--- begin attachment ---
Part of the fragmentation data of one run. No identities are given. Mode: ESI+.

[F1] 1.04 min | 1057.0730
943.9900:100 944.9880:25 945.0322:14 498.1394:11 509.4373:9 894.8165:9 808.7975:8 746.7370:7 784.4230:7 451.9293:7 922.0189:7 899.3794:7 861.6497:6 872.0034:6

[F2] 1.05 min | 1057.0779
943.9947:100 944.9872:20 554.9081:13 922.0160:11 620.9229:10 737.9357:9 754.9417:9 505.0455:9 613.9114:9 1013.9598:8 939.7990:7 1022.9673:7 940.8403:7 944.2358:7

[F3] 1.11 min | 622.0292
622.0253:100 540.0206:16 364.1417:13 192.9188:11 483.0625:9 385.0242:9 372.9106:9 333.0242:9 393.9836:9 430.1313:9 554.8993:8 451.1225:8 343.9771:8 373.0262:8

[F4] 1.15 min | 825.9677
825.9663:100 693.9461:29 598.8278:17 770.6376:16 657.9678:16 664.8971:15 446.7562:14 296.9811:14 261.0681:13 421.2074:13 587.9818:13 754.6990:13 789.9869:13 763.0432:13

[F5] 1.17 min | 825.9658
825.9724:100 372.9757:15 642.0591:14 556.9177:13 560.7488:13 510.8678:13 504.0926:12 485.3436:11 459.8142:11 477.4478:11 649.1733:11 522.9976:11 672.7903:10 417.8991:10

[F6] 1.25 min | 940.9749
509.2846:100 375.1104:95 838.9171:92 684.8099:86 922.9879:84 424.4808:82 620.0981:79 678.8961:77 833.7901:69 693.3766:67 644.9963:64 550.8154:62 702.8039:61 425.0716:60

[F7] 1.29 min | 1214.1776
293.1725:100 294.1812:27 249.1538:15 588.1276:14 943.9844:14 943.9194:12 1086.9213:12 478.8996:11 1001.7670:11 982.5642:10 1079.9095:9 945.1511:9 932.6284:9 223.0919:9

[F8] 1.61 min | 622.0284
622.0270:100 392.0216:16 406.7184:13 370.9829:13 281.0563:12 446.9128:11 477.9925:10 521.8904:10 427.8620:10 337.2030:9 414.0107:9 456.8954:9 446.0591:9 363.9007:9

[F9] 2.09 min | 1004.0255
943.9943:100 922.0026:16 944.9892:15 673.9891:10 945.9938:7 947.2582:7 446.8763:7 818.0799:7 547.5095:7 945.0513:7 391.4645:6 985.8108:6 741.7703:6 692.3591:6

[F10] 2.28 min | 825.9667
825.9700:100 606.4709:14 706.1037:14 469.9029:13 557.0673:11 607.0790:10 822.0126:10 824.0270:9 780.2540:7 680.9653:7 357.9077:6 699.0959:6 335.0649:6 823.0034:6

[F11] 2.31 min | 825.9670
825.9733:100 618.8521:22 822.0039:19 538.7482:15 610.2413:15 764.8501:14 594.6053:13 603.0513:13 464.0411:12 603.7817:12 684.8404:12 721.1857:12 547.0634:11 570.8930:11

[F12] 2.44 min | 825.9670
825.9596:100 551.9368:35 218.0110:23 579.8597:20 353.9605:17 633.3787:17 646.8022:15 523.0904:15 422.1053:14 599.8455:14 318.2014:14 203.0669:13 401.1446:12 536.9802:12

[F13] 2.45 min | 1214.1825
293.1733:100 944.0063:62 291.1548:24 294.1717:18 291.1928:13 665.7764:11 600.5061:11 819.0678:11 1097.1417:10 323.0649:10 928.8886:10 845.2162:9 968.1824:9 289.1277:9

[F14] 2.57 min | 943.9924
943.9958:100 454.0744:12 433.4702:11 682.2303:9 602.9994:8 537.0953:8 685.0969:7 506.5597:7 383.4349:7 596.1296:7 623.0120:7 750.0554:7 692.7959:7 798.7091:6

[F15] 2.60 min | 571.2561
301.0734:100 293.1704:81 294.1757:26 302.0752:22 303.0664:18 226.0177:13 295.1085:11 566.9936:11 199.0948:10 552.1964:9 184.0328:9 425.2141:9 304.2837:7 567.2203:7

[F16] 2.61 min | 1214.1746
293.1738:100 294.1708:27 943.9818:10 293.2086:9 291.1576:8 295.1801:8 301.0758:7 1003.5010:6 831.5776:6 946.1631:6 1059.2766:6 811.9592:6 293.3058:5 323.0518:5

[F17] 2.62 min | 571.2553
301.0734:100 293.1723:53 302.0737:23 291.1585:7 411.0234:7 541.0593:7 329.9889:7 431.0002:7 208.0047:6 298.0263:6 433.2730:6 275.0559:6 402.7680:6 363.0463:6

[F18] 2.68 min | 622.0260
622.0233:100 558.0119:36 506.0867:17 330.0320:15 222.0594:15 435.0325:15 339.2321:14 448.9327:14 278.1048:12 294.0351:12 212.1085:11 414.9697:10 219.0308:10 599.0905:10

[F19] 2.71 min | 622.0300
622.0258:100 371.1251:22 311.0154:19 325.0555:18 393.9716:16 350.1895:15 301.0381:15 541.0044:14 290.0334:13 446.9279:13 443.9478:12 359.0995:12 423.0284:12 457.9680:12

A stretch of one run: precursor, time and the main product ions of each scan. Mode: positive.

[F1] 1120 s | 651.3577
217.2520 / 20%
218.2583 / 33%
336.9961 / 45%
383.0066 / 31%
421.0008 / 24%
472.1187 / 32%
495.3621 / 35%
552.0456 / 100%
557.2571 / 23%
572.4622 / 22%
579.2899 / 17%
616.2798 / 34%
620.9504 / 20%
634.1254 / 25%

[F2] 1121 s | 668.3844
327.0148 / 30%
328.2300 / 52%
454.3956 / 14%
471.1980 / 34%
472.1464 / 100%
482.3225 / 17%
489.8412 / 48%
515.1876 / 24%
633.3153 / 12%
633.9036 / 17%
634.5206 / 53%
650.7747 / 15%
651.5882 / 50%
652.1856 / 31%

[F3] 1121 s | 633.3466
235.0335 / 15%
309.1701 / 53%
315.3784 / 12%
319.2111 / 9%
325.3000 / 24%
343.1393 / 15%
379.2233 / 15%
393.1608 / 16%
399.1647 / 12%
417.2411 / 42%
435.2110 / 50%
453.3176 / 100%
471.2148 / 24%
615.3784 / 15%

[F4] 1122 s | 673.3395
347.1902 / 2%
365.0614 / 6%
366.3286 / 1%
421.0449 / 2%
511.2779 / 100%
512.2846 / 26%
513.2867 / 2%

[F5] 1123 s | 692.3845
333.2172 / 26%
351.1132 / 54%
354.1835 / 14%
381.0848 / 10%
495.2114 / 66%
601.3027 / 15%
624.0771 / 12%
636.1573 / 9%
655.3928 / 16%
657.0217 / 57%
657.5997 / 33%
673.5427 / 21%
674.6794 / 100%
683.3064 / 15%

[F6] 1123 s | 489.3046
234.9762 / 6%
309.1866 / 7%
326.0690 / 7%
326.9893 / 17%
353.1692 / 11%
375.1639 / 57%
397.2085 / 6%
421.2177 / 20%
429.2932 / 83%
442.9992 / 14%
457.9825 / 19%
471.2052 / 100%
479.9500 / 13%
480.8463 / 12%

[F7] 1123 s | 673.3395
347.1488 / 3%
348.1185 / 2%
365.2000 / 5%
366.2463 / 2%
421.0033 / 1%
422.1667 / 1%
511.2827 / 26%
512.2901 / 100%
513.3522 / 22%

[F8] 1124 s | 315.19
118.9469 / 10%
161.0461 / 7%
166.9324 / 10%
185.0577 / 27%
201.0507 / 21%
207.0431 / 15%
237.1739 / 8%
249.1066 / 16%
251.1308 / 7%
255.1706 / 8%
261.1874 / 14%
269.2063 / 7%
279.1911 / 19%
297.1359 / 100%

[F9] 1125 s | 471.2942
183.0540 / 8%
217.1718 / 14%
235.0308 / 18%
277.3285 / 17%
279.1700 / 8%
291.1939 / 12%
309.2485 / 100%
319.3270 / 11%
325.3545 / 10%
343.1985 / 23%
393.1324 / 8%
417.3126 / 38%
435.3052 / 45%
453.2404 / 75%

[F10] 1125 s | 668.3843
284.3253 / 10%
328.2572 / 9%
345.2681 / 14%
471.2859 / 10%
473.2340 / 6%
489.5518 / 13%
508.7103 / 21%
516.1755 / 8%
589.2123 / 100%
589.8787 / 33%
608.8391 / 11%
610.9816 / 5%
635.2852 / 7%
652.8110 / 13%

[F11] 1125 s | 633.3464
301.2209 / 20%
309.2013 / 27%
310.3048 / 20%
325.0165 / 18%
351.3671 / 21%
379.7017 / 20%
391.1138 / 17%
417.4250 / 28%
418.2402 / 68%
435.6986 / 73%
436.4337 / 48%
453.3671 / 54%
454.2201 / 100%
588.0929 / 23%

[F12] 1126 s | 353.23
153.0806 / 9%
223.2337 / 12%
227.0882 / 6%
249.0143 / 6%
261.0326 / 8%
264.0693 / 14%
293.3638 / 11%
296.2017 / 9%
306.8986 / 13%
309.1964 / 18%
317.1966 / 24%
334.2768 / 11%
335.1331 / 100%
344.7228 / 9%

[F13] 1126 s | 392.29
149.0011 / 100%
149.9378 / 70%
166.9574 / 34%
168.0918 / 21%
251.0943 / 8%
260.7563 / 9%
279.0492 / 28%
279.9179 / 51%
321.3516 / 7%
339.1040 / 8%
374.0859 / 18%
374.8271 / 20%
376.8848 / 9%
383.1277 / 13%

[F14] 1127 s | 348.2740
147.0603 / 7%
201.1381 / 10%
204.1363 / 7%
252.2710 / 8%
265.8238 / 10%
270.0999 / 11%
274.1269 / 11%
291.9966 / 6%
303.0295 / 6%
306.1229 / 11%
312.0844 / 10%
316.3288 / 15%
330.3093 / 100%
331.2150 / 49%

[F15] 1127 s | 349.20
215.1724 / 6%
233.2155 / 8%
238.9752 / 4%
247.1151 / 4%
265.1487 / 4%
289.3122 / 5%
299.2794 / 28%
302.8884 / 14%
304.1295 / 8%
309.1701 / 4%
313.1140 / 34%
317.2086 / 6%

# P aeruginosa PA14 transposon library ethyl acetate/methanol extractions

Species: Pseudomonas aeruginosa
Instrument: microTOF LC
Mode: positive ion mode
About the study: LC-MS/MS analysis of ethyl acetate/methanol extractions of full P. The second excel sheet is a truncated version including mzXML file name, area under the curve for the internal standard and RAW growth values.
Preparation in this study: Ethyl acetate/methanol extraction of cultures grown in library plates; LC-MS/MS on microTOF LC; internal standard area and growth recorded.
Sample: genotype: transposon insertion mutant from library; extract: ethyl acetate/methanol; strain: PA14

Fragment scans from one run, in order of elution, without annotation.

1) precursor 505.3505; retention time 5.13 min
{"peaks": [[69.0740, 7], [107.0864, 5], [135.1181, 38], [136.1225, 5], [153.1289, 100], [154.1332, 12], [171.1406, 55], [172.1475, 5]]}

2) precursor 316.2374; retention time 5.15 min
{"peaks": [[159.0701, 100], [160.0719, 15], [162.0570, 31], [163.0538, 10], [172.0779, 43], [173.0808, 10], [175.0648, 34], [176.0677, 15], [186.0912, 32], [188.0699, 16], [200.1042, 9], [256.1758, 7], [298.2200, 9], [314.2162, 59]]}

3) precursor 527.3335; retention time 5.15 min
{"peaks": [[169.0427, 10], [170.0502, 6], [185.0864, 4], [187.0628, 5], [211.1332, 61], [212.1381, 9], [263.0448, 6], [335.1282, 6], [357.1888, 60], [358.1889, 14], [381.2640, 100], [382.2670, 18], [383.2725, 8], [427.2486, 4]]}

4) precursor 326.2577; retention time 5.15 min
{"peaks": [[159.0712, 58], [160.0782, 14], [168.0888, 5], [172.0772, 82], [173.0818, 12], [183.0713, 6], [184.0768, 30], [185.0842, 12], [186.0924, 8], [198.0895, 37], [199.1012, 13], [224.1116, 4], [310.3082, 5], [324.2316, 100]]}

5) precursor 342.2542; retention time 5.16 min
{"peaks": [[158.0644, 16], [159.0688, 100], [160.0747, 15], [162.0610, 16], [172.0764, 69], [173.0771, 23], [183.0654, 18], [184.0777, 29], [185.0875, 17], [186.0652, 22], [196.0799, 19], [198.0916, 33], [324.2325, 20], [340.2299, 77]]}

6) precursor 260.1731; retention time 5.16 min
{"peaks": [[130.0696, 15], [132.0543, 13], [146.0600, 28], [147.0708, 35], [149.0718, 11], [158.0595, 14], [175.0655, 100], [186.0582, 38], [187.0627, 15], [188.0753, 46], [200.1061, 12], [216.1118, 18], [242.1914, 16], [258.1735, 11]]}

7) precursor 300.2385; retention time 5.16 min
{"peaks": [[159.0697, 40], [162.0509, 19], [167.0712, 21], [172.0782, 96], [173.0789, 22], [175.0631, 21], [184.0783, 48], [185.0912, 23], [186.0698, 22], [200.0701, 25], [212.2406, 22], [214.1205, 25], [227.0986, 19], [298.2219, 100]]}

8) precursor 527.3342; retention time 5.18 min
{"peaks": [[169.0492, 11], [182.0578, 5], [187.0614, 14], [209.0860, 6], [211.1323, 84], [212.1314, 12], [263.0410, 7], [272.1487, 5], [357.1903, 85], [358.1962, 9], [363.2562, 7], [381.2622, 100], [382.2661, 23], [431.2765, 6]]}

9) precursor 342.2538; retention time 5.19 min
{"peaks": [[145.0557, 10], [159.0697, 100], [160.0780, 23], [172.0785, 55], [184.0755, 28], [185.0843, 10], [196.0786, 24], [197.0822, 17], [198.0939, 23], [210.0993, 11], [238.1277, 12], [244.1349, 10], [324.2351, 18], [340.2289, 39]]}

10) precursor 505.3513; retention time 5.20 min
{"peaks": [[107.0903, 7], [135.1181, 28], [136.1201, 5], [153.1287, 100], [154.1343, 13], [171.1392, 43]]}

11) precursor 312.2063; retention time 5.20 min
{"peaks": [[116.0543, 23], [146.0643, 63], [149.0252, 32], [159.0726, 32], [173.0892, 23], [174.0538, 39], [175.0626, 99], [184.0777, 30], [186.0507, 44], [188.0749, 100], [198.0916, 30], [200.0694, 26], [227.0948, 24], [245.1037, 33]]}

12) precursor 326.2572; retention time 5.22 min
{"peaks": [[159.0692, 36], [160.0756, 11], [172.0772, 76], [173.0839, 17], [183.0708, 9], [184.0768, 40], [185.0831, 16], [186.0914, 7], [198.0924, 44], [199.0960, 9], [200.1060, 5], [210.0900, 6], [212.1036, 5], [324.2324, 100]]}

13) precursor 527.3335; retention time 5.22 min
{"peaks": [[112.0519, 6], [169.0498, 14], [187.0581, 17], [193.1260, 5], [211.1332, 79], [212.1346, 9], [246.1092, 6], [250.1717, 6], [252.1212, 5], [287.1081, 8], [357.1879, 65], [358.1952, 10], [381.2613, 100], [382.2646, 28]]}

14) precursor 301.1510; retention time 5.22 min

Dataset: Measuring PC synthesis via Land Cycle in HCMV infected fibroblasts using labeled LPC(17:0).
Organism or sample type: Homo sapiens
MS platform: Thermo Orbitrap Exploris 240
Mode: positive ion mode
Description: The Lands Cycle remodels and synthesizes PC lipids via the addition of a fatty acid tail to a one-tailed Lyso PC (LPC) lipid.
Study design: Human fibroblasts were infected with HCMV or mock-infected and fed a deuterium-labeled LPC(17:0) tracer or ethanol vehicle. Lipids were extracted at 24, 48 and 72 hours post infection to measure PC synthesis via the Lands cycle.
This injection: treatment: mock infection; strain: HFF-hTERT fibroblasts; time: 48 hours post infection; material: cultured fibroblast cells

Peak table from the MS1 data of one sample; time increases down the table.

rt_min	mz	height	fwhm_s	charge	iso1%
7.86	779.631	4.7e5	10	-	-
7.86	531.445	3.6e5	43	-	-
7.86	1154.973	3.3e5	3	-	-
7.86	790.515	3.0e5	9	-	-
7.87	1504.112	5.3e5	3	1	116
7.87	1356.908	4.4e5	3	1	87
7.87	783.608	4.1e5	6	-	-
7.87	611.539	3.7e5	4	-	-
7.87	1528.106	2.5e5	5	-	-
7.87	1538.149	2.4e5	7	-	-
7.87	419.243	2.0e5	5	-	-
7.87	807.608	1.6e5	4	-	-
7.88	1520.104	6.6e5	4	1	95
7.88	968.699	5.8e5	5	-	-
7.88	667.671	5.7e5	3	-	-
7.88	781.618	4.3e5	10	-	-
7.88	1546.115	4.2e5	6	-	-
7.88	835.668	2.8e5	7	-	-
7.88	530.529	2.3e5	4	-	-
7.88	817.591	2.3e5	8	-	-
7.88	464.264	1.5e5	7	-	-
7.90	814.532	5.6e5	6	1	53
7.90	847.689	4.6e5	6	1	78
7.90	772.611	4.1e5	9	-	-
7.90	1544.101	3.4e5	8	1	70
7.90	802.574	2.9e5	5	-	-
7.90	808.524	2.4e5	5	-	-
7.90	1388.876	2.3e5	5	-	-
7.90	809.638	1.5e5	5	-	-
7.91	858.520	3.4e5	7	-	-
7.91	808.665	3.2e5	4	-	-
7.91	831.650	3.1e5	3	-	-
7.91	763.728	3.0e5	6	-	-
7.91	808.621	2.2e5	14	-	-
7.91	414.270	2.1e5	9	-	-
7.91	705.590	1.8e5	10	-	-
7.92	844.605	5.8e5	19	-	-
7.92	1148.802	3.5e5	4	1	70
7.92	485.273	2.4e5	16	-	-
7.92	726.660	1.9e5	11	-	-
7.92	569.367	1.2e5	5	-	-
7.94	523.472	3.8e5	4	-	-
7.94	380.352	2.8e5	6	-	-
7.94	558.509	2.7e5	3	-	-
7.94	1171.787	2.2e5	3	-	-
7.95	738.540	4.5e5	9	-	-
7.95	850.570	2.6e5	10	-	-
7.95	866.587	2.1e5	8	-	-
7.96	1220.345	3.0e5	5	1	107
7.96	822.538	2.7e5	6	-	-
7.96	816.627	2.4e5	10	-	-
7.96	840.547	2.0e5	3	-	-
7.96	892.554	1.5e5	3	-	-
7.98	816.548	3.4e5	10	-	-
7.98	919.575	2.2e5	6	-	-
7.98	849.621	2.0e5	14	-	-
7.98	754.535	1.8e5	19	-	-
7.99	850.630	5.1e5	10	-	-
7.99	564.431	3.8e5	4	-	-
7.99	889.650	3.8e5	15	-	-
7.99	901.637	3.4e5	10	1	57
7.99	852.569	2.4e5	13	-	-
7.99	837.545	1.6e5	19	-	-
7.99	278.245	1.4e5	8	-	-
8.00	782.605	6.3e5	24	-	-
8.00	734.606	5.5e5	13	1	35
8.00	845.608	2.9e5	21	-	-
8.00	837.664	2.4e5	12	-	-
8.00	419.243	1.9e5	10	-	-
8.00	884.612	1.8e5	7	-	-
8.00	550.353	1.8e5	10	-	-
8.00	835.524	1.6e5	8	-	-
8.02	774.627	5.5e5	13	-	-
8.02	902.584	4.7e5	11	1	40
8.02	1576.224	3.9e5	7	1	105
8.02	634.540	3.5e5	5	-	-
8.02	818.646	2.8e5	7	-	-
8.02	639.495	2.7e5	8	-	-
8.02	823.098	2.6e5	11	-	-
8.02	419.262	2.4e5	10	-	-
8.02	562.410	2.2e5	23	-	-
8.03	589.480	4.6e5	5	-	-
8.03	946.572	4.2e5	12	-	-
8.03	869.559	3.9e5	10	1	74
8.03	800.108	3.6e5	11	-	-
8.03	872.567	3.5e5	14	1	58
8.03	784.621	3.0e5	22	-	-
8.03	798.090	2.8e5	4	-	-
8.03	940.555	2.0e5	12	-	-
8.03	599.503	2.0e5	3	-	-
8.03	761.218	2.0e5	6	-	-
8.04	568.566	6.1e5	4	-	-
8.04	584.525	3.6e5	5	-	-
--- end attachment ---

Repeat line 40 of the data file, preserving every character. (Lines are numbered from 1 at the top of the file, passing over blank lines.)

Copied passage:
A stretch of one run: precursor, time and the main product ions of each scan. Mode: positive.